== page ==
Suffice to say, my mood is high as I head for Bilster Berg driver resort and the opportunity to fully explore the changes made to this updated C 63. In the metal and on paper, these are seemingly minor. The 2019 Mercedes-AMG C 63 S Coupe to which I've been assigned has gained the vertically slatted "Panamericana" grille seen on the GT and other recent 63-series AMGs, a coat of matte black paint and an optional AMG Aerodynamics Package. It's absolutely menacing.
And if that doesn't do the trick, the thunder coming out of those quad exhausts gets the message across loud and clear. Has anyone else made such a success of translating the classic, big cube V8 sound into the turbocharged age? Tina Turner has a set of lungs on her, but even she's struggling to make herself heard over this.
Looking at the specs, the powertrain engineers seem to have had an easy time of it. As before, the standard AMG C 63 has 469 horsepower and 479 pound-feet of torque, while the S gets a bump to 503 hp and 516 lb-ft, with active engine mounts as standard. If it ain't broke and all that, the AMG 4.0-liter is still the C 63's defining feature, packing a hefty power advantage over the sixes in the equivalent BMW M4 and Audi RS5 while leaving naturally-aspirated V8 rivals like the Lexus RC F punch-drunk.
Prices have yet to be confirmed, but we're told the C 63 coupe and sedan will start "just under" $70,000 while the S versions of both will be in the "mid-low $70,000s" range. Expect the premium for the Cabriolet to send the S beyond $80,000. Options, for which prices are to be announced, include the Exterior Carbon Fiber Package (Coupe and Cabriolet only), the Aerodynamics Package (Coupe only), ceramic front brake rotors (S only) and an active AMG Performance Exhaust System in place of the standard Sport one. Tick all these boxes and you'll rapidly be closing on six figures, going by a comparative configuration on the existing model.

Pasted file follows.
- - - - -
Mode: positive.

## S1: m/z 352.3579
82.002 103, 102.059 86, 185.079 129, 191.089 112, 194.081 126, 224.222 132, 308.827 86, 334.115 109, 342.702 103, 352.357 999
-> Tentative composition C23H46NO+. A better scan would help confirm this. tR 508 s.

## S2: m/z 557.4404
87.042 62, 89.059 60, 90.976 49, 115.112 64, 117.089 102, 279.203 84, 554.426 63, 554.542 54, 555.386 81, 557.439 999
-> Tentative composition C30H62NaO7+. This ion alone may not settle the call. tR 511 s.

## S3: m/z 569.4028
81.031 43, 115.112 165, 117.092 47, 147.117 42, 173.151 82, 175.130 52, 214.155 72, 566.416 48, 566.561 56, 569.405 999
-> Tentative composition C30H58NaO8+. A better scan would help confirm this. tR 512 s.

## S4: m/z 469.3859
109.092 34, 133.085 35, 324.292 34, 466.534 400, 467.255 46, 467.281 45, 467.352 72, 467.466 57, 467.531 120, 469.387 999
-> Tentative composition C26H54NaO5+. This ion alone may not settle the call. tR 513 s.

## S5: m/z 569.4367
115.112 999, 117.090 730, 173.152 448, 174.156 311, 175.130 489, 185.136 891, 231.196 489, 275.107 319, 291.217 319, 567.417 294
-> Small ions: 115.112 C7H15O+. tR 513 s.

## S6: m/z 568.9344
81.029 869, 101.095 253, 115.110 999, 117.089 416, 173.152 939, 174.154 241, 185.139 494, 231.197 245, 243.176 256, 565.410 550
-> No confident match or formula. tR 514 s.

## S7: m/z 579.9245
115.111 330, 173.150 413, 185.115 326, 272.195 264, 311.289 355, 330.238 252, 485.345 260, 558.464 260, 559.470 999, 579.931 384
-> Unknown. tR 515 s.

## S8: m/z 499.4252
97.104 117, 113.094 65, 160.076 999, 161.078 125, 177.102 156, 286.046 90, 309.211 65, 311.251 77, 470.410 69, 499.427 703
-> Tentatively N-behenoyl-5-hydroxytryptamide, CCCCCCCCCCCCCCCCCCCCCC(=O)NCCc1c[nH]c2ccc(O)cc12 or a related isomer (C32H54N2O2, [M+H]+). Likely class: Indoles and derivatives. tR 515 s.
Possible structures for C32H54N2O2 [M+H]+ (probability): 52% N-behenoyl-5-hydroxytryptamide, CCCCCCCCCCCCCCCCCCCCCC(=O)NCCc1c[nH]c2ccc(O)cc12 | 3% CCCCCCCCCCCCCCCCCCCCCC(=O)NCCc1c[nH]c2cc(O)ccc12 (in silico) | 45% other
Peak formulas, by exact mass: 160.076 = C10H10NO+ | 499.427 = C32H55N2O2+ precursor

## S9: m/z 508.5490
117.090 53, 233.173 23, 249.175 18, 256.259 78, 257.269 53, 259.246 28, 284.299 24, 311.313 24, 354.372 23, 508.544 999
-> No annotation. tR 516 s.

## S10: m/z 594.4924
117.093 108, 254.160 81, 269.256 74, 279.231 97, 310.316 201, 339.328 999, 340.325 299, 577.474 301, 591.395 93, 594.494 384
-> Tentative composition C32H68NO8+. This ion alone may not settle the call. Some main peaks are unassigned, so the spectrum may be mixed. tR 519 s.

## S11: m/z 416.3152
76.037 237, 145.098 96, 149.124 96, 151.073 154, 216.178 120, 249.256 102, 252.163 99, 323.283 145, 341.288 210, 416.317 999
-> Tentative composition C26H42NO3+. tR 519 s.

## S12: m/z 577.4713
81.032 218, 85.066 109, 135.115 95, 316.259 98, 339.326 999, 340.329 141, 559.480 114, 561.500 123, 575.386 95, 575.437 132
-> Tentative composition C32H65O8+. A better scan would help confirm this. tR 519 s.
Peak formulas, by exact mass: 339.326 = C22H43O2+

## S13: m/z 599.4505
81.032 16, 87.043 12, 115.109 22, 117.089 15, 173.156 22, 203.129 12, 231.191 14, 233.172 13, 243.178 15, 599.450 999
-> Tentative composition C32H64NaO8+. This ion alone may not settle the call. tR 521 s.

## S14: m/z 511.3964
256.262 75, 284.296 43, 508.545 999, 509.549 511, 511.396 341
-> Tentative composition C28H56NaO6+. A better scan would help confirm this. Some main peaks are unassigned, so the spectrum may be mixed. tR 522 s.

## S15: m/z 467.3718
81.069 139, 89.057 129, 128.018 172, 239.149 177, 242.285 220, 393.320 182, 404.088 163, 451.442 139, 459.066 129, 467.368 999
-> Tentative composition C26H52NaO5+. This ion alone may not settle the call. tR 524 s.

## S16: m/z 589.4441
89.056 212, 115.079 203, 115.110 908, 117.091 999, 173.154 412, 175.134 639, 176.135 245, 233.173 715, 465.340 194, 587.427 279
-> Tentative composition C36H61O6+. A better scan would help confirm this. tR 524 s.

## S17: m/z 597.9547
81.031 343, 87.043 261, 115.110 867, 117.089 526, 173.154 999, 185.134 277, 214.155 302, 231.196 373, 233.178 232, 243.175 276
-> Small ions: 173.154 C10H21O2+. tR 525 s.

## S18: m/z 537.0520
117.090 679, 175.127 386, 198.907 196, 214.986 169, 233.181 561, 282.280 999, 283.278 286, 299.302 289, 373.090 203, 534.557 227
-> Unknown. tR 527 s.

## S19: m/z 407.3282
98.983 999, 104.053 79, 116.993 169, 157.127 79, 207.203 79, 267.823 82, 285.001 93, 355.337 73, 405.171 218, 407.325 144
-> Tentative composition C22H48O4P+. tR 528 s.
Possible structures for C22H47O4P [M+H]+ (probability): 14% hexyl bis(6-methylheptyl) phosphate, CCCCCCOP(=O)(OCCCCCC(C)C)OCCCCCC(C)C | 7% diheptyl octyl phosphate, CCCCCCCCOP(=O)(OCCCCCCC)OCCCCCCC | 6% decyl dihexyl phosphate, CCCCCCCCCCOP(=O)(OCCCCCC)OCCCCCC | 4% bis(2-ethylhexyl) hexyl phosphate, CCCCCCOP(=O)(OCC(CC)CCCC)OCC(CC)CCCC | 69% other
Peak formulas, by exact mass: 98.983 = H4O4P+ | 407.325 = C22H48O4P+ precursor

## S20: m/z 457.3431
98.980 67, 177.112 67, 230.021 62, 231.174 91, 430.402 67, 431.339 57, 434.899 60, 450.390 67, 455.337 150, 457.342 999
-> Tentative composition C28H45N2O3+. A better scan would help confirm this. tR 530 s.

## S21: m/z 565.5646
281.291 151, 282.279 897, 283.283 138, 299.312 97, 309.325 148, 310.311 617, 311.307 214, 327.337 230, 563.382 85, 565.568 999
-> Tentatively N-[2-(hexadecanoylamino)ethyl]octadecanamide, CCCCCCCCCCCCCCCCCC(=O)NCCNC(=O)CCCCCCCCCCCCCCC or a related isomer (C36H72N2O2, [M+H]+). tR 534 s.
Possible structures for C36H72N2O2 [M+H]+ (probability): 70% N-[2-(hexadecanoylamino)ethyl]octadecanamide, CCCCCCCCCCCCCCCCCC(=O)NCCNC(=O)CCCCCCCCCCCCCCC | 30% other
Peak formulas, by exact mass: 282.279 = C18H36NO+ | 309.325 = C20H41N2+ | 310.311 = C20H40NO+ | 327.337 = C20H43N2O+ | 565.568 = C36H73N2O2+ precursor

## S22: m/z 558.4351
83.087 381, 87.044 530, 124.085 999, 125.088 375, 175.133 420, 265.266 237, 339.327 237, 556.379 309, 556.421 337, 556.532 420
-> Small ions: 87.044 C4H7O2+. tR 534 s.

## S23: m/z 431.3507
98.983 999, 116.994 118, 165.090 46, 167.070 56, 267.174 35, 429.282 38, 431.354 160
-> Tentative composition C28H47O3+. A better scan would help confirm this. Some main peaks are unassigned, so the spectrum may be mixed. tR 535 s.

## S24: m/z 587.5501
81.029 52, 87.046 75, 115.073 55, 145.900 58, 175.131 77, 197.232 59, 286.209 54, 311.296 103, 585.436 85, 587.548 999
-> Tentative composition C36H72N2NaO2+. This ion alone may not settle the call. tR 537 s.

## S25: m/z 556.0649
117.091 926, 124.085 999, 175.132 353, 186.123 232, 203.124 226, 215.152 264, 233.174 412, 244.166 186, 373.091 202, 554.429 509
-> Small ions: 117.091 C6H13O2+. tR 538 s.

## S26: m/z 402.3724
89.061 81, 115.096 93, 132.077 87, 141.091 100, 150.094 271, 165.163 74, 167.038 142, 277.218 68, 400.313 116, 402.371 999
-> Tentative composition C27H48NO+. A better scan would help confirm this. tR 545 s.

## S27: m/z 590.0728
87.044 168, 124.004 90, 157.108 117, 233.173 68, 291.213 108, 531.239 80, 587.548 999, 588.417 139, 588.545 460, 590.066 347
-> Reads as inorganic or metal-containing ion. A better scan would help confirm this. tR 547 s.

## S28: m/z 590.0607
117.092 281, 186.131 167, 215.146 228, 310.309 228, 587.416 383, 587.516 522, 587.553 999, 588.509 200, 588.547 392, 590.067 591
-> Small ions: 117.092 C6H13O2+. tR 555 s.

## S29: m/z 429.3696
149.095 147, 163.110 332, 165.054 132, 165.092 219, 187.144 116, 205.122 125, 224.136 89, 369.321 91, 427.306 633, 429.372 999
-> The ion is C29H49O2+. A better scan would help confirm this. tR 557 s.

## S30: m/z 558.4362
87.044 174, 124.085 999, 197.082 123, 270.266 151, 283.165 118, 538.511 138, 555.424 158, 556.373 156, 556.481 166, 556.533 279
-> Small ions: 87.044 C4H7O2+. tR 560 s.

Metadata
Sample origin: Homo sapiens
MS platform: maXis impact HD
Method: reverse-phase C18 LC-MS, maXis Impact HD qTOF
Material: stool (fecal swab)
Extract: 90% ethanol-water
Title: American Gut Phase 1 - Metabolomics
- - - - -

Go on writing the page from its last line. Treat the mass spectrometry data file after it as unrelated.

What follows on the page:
Sure, there's plenty of V8 American muscle to give it a run for its money. But at this price the C 63 S Coupe is playing to a rather different crowd. And while the Shelbys, ZL1s, and SRTs offer more bang for the equivalent buck, AMG has a proven knack for combining the best of that spirit within the upscale surroundings Mercedes buyers expect. Mature would be going a bit far. But you'd be as welcome at the country club as you would the quarter-mile.
Certain changes do, however, indicate a pressure for AMG to keep pace. The previous seven-speed transmission has been replaced by the nine-speed unit from the E 63, the signature 'MCT' wet lock-up clutch replacing the torque converter found in regular Mercedes. The gearbox alone accounts for the tenth off the 0-60-mph sprint, which the C 63 S Coupe now accomplishes in just 3.7 seconds against the 3.8 of the previous version.
Elsewhere the much-derided, tablet-style 10.25-inch main screen remains center stage, but as an option you can replace the analog dials with a 12.3-inch configurable display. New Touch Control buttons on the wheel — familiar from other recent Mercedes — permit swipe control for the instrument cluster with your left thumb and a miniaturized duplication of the main touchpad for your right. It's a little fiddly to begin with, but with time it becomes more instinctive and enables control all the car's major systems without moving your hands from the wheel. And while perhaps not as expansive as Audi's Virtual Cockpit, it does look suitably classy and premium.
The AMG display is a buzzword-heavy expression of the additional configurability engineered into the car. Under the umbrella term AMG Dynamics, the driving modes are overseen by broader themes described as Basic, Advanced, Pro and — exclusive to the S — Master. These tweak throttle response, gearshifts, steering weight and other parameters, though the right to describe yourself as Master only comes in Race mode and with the ESP set to Sport or off entirely.